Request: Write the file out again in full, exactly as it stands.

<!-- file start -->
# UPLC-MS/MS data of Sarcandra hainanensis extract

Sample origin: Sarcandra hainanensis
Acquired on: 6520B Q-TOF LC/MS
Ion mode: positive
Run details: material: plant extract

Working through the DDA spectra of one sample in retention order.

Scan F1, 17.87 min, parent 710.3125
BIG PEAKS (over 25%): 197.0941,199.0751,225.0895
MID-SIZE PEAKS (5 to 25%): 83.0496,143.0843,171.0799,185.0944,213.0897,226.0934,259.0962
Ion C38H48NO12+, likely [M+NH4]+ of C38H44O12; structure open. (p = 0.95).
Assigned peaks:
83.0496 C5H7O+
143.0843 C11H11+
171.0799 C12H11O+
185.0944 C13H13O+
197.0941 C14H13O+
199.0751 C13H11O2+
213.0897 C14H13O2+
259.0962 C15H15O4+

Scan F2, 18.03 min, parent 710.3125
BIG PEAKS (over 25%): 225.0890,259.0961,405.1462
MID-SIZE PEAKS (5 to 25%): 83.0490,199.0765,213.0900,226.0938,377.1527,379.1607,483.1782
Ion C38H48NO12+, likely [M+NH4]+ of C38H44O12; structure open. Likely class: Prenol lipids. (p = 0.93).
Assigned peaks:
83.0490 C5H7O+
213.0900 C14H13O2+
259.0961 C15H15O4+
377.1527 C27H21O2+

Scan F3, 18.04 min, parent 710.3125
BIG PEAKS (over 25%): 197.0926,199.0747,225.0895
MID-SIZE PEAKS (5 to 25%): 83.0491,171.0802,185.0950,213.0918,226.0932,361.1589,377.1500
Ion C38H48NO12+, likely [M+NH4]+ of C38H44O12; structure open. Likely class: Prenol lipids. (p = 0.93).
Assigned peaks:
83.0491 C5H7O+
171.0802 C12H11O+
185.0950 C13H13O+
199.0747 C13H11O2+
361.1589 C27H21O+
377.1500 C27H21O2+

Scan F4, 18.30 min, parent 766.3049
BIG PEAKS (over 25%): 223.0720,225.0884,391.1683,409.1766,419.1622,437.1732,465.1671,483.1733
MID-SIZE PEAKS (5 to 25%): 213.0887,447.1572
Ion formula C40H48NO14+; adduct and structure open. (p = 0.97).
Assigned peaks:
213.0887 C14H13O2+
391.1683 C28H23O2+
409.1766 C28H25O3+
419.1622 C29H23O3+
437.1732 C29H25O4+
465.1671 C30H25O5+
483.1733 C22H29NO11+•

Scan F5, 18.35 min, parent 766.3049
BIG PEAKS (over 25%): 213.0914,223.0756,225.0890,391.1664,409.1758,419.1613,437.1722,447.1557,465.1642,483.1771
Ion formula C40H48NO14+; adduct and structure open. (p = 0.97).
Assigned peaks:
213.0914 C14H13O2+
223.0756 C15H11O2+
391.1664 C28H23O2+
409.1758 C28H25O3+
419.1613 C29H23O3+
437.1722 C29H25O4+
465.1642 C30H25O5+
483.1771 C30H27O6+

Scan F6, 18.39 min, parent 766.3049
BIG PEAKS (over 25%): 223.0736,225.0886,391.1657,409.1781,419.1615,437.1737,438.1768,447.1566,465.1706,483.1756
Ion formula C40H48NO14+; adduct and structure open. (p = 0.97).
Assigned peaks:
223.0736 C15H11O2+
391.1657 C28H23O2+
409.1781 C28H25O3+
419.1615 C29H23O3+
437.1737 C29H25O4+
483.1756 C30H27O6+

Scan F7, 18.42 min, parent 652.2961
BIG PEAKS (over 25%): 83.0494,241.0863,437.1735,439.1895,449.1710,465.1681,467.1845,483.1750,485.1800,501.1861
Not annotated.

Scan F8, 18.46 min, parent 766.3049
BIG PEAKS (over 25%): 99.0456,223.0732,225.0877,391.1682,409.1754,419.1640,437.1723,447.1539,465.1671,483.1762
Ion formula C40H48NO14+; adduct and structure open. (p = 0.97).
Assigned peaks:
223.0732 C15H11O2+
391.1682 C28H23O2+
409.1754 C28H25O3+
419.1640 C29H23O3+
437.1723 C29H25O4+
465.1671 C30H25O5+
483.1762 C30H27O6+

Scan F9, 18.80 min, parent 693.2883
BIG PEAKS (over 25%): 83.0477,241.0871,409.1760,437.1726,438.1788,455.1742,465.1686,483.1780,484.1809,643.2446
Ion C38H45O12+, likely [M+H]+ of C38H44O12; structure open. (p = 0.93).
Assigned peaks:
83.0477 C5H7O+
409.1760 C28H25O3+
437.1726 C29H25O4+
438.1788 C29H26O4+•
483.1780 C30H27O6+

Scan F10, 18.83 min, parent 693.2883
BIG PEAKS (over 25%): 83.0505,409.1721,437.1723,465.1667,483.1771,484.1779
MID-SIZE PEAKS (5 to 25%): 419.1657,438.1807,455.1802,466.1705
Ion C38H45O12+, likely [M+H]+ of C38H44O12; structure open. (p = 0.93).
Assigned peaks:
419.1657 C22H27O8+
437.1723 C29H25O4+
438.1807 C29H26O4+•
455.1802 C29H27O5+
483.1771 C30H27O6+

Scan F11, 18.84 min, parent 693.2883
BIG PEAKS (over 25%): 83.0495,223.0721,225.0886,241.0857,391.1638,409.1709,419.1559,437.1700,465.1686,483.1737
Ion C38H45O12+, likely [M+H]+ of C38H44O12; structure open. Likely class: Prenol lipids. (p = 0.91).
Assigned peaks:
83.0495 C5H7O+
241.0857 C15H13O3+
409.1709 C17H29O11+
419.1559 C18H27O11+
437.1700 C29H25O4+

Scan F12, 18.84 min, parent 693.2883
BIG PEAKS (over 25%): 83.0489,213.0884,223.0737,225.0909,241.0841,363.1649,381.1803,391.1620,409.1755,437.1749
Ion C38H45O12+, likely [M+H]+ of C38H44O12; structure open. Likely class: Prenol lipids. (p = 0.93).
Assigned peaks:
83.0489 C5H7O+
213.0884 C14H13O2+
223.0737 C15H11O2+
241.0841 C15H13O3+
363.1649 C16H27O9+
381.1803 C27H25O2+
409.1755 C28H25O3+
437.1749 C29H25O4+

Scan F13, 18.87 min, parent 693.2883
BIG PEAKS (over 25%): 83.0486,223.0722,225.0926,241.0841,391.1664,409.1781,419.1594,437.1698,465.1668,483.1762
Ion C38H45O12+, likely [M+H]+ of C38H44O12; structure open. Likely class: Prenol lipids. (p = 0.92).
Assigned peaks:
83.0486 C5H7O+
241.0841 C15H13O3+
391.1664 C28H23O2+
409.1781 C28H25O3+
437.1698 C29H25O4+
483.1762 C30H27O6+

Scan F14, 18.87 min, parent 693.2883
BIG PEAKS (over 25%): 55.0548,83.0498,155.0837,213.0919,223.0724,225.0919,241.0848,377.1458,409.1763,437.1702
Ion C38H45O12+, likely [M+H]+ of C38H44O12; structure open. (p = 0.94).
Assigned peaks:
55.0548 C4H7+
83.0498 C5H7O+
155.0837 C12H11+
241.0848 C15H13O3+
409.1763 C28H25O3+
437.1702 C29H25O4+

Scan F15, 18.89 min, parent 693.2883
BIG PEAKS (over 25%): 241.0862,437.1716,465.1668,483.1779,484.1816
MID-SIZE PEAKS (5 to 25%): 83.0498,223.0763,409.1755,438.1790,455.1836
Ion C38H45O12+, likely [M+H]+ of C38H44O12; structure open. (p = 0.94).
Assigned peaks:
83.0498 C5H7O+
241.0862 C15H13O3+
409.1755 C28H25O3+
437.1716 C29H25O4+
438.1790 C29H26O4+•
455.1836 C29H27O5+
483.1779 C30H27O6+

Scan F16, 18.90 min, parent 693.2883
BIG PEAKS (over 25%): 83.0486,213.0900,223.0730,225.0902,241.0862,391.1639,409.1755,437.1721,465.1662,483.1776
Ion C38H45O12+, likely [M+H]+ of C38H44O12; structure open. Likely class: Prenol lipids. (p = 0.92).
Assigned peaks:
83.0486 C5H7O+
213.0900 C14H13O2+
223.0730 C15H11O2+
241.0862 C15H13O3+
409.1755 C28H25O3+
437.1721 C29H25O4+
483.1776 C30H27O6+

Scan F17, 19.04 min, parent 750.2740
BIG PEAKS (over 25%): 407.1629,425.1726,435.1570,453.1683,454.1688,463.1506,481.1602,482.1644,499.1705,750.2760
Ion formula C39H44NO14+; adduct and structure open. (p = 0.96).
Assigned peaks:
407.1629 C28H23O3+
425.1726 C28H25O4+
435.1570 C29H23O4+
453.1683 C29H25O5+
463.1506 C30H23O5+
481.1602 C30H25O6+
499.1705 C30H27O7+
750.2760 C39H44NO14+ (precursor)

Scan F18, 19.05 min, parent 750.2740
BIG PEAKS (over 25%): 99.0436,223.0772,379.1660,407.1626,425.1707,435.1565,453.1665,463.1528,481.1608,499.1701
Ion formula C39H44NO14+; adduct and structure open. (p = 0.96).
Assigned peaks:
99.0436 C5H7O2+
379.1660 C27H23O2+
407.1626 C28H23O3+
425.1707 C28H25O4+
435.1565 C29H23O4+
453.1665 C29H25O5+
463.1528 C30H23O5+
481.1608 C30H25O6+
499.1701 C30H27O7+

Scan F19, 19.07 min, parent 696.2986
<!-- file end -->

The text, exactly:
# UPLC-MS/MS data of Sarcandra hainanensis extract

Sample origin: Sarcandra hainanensis
Acquired on: 6520B Q-TOF LC/MS
Ion mode: positive
Run details: material: plant extract

Working through the DDA spectra of one sample in retention order.

Scan F1, 17.87 min, parent 710.3125
BIG PEAKS (over 25%): 197.0941,199.0751,225.0895
MID-SIZE PEAKS (5 to 25%): 83.0496,143.0843,171.0799,185.0944,213.0897,226.0934,259.0962
Ion C38H48NO12+, likely [M+NH4]+ of C38H44O12; structure open. (p = 0.95).
Assigned peaks:
83.0496 C5H7O+
143.0843 C11H11+
171.0799 C12H11O+
185.0944 C13H13O+
197.0941 C14H13O+
199.0751 C13H11O2+
213.0897 C14H13O2+
259.0962 C15H15O4+

Scan F2, 18.03 min, parent 710.3125
BIG PEAKS (over 25%): 225.0890,259.0961,405.1462
MID-SIZE PEAKS (5 to 25%): 83.0490,199.0765,213.0900,226.0938,377.1527,379.1607,483.1782
Ion C38H48NO12+, likely [M+NH4]+ of C38H44O12; structure open. Likely class: Prenol lipids. (p = 0.93).
Assigned peaks:
83.0490 C5H7O+
213.0900 C14H13O2+
259.0961 C15H15O4+
377.1527 C27H21O2+

Scan F3, 18.04 min, parent 710.3125
BIG PEAKS (over 25%): 197.0926,199.0747,225.0895
MID-SIZE PEAKS (5 to 25%): 83.0491,171.0802,185.0950,213.0918,226.0932,361.1589,377.1500
Ion C38H48NO12+, likely [M+NH4]+ of C38H44O12; structure open. Likely class: Prenol lipids. (p = 0.93).
Assigned peaks:
83.0491 C5H7O+
171.0802 C12H11O+
185.0950 C13H13O+
199.0747 C13H11O2+
361.1589 C27H21O+
377.1500 C27H21O2+

Scan F4, 18.30 min, parent 766.3049
BIG PEAKS (over 25%): 223.0720,225.0884,391.1683,409.1766,419.1622,437.1732,465.1671,483.1733
MID-SIZE PEAKS (5 to 25%): 213.0887,447.1572
Ion formula C40H48NO14+; adduct and structure open. (p = 0.97).
Assigned peaks:
213.0887 C14H13O2+
391.1683 C28H23O2+
409.1766 C28H25O3+
419.1622 C29H23O3+
437.1732 C29H25O4+
465.1671 C30H25O5+
483.1733 C22H29NO11+•

Scan F5, 18.35 min, parent 766.3049
BIG PEAKS (over 25%): 213.0914,223.0756,225.0890,391.1664,409.1758,419.1613,437.1722,447.1557,465.1642,483.1771
Ion formula C40H48NO14+; adduct and structure open. (p = 0.97).
Assigned peaks:
213.0914 C14H13O2+
223.0756 C15H11O2+
391.1664 C28H23O2+
409.1758 C28H25O3+
419.1613 C29H23O3+
437.1722 C29H25O4+
465.1642 C30H25O5+
483.1771 C30H27O6+

Scan F6, 18.39 min, parent 766.3049
BIG PEAKS (over 25%): 223.0736,225.0886,391.1657,409.1781,419.1615,437.1737,438.1768,447.1566,465.1706,483.1756
Ion formula C40H48NO14+; adduct and structure open. (p = 0.97).
Assigned peaks:
223.0736 C15H11O2+
391.1657 C28H23O2+
409.1781 C28H25O3+
419.1615 C29H23O3+
437.1737 C29H25O4+
483.1756 C30H27O6+

Scan F7, 18.42 min, parent 652.2961
BIG PEAKS (over 25%): 83.0494,241.0863,437.1735,439.1895,449.1710,465.1681,467.1845,483.1750,485.1800,501.1861
Not annotated.

Scan F8, 18.46 min, parent 766.3049
BIG PEAKS (over 25%): 99.0456,223.0732,225.0877,391.1682,409.1754,419.1640,437.1723,447.1539,465.1671,483.1762
Ion formula C40H48NO14+; adduct and structure open. (p = 0.97).
Assigned peaks:
223.0732 C15H11O2+
391.1682 C28H23O2+
409.1754 C28H25O3+
419.1640 C29H23O3+
437.1723 C29H25O4+
465.1671 C30H25O5+
483.1762 C30H27O6+

Scan F9, 18.80 min, parent 693.2883
BIG PEAKS (over 25%): 83.0477,241.0871,409.1760,437.1726,438.1788,455.1742,465.1686,483.1780,484.1809,643.2446
Ion C38H45O12+, likely [M+H]+ of C38H44O12; structure open. (p = 0.93).
Assigned peaks:
83.0477 C5H7O+
409.1760 C28H25O3+
437.1726 C29H25O4+
438.1788 C29H26O4+•
483.1780 C30H27O6+

Scan F10, 18.83 min, parent 693.2883
BIG PEAKS (over 25%): 83.0505,409.1721,437.1723,465.1667,483.1771,484.1779
MID-SIZE PEAKS (5 to 25%): 419.1657,438.1807,455.1802,466.1705
Ion C38H45O12+, likely [M+H]+ of C38H44O12; structure open. (p = 0.93).
Assigned peaks:
419.1657 C22H27O8+
437.1723 C29H25O4+
438.1807 C29H26O4+•
455.1802 C29H27O5+
483.1771 C30H27O6+

Scan F11, 18.84 min, parent 693.2883
BIG PEAKS (over 25%): 83.0495,223.0721,225.0886,241.0857,391.1638,409.1709,419.1559,437.1700,465.1686,483.1737
Ion C38H45O12+, likely [M+H]+ of C38H44O12; structure open. Likely class: Prenol lipids. (p = 0.91).
Assigned peaks:
83.0495 C5H7O+
241.0857 C15H13O3+
409.1709 C17H29O11+
419.1559 C18H27O11+
437.1700 C29H25O4+

Scan F12, 18.84 min, parent 693.2883
BIG PEAKS (over 25%): 83.0489,213.0884,223.0737,225.0909,241.0841,363.1649,381.1803,391.1620,409.1755,437.1749
Ion C38H45O12+, likely [M+H]+ of C38H44O12; structure open. Likely class: Prenol lipids. (p = 0.93).
Assigned peaks:
83.0489 C5H7O+
213.0884 C14H13O2+
223.0737 C15H11O2+
241.0841 C15H13O3+
363.1649 C16H27O9+
381.1803 C27H25O2+
409.1755 C28H25O3+
437.1749 C29H25O4+

Scan F13, 18.87 min, parent 693.2883
BIG PEAKS (over 25%): 83.0486,223.0722,225.0926,241.0841,391.1664,409.1781,419.1594,437.1698,465.1668,483.1762
Ion C38H45O12+, likely [M+H]+ of C38H44O12; structure open. Likely class: Prenol lipids. (p = 0.92).
Assigned peaks:
83.0486 C5H7O+
241.0841 C15H13O3+
391.1664 C28H23O2+
409.1781 C28H25O3+
437.1698 C29H25O4+
483.1762 C30H27O6+

Scan F14, 18.87 min, parent 693.2883
BIG PEAKS (over 25%): 55.0548,83.0498,155.0837,213.0919,223.0724,225.0919,241.0848,377.1458,409.1763,437.1702
Ion C38H45O12+, likely [M+H]+ of C38H44O12; structure open. (p = 0.94).
Assigned peaks:
55.0548 C4H7+
83.0498 C5H7O+
155.0837 C12H11+
241.0848 C15H13O3+
409.1763 C28H25O3+
437.1702 C29H25O4+

Scan F15, 18.89 min, parent 693.2883
BIG PEAKS (over 25%): 241.0862,437.1716,465.1668,483.1779,484.1816
MID-SIZE PEAKS (5 to 25%): 83.0498,223.0763,409.1755,438.1790,455.1836
Ion C38H45O12+, likely [M+H]+ of C38H44O12; structure open. (p = 0.94).
Assigned peaks:
83.0498 C5H7O+
241.0862 C15H13O3+
409.1755 C28H25O3+
437.1716 C29H25O4+
438.1790 C29H26O4+•
455.1836 C29H27O5+
483.1779 C30H27O6+

Scan F16, 18.90 min, parent 693.2883
BIG PEAKS (over 25%): 83.0486,213.0900,223.0730,225.0902,241.0862,391.1639,409.1755,437.1721,465.1662,483.1776
Ion C38H45O12+, likely [M+H]+ of C38H44O12; structure open. Likely class: Prenol lipids. (p = 0.92).
Assigned peaks:
83.0486 C5H7O+
213.0900 C14H13O2+
223.0730 C15H11O2+
241.0862 C15H13O3+
409.1755 C28H25O3+
437.1721 C29H25O4+
483.1776 C30H27O6+

Scan F17, 19.04 min, parent 750.2740
BIG PEAKS (over 25%): 407.1629,425.1726,435.1570,453.1683,454.1688,463.1506,481.1602,482.1644,499.1705,750.2760
Ion formula C39H44NO14+; adduct and structure open. (p = 0.96).
Assigned peaks:
407.1629 C28H23O3+
425.1726 C28H25O4+
435.1570 C29H23O4+
453.1683 C29H25O5+
463.1506 C30H23O5+
481.1602 C30H25O6+
499.1705 C30H27O7+
750.2760 C39H44NO14+ (precursor)

Scan F18, 19.05 min, parent 750.2740
BIG PEAKS (over 25%): 99.0436,223.0772,379.1660,407.1626,425.1707,435.1565,453.1665,463.1528,481.1608,499.1701
Ion formula C39H44NO14+; adduct and structure open. (p = 0.96).
Assigned peaks:
99.0436 C5H7O2+
379.1660 C27H23O2+
407.1626 C28H23O3+
425.1707 C28H25O4+
435.1565 C29H23O4+
453.1665 C29H25O5+
463.1528 C30H23O5+
481.1608 C30H25O6+
499.1701 C30H27O7+

Scan F19, 19.07 min, parent 696.2986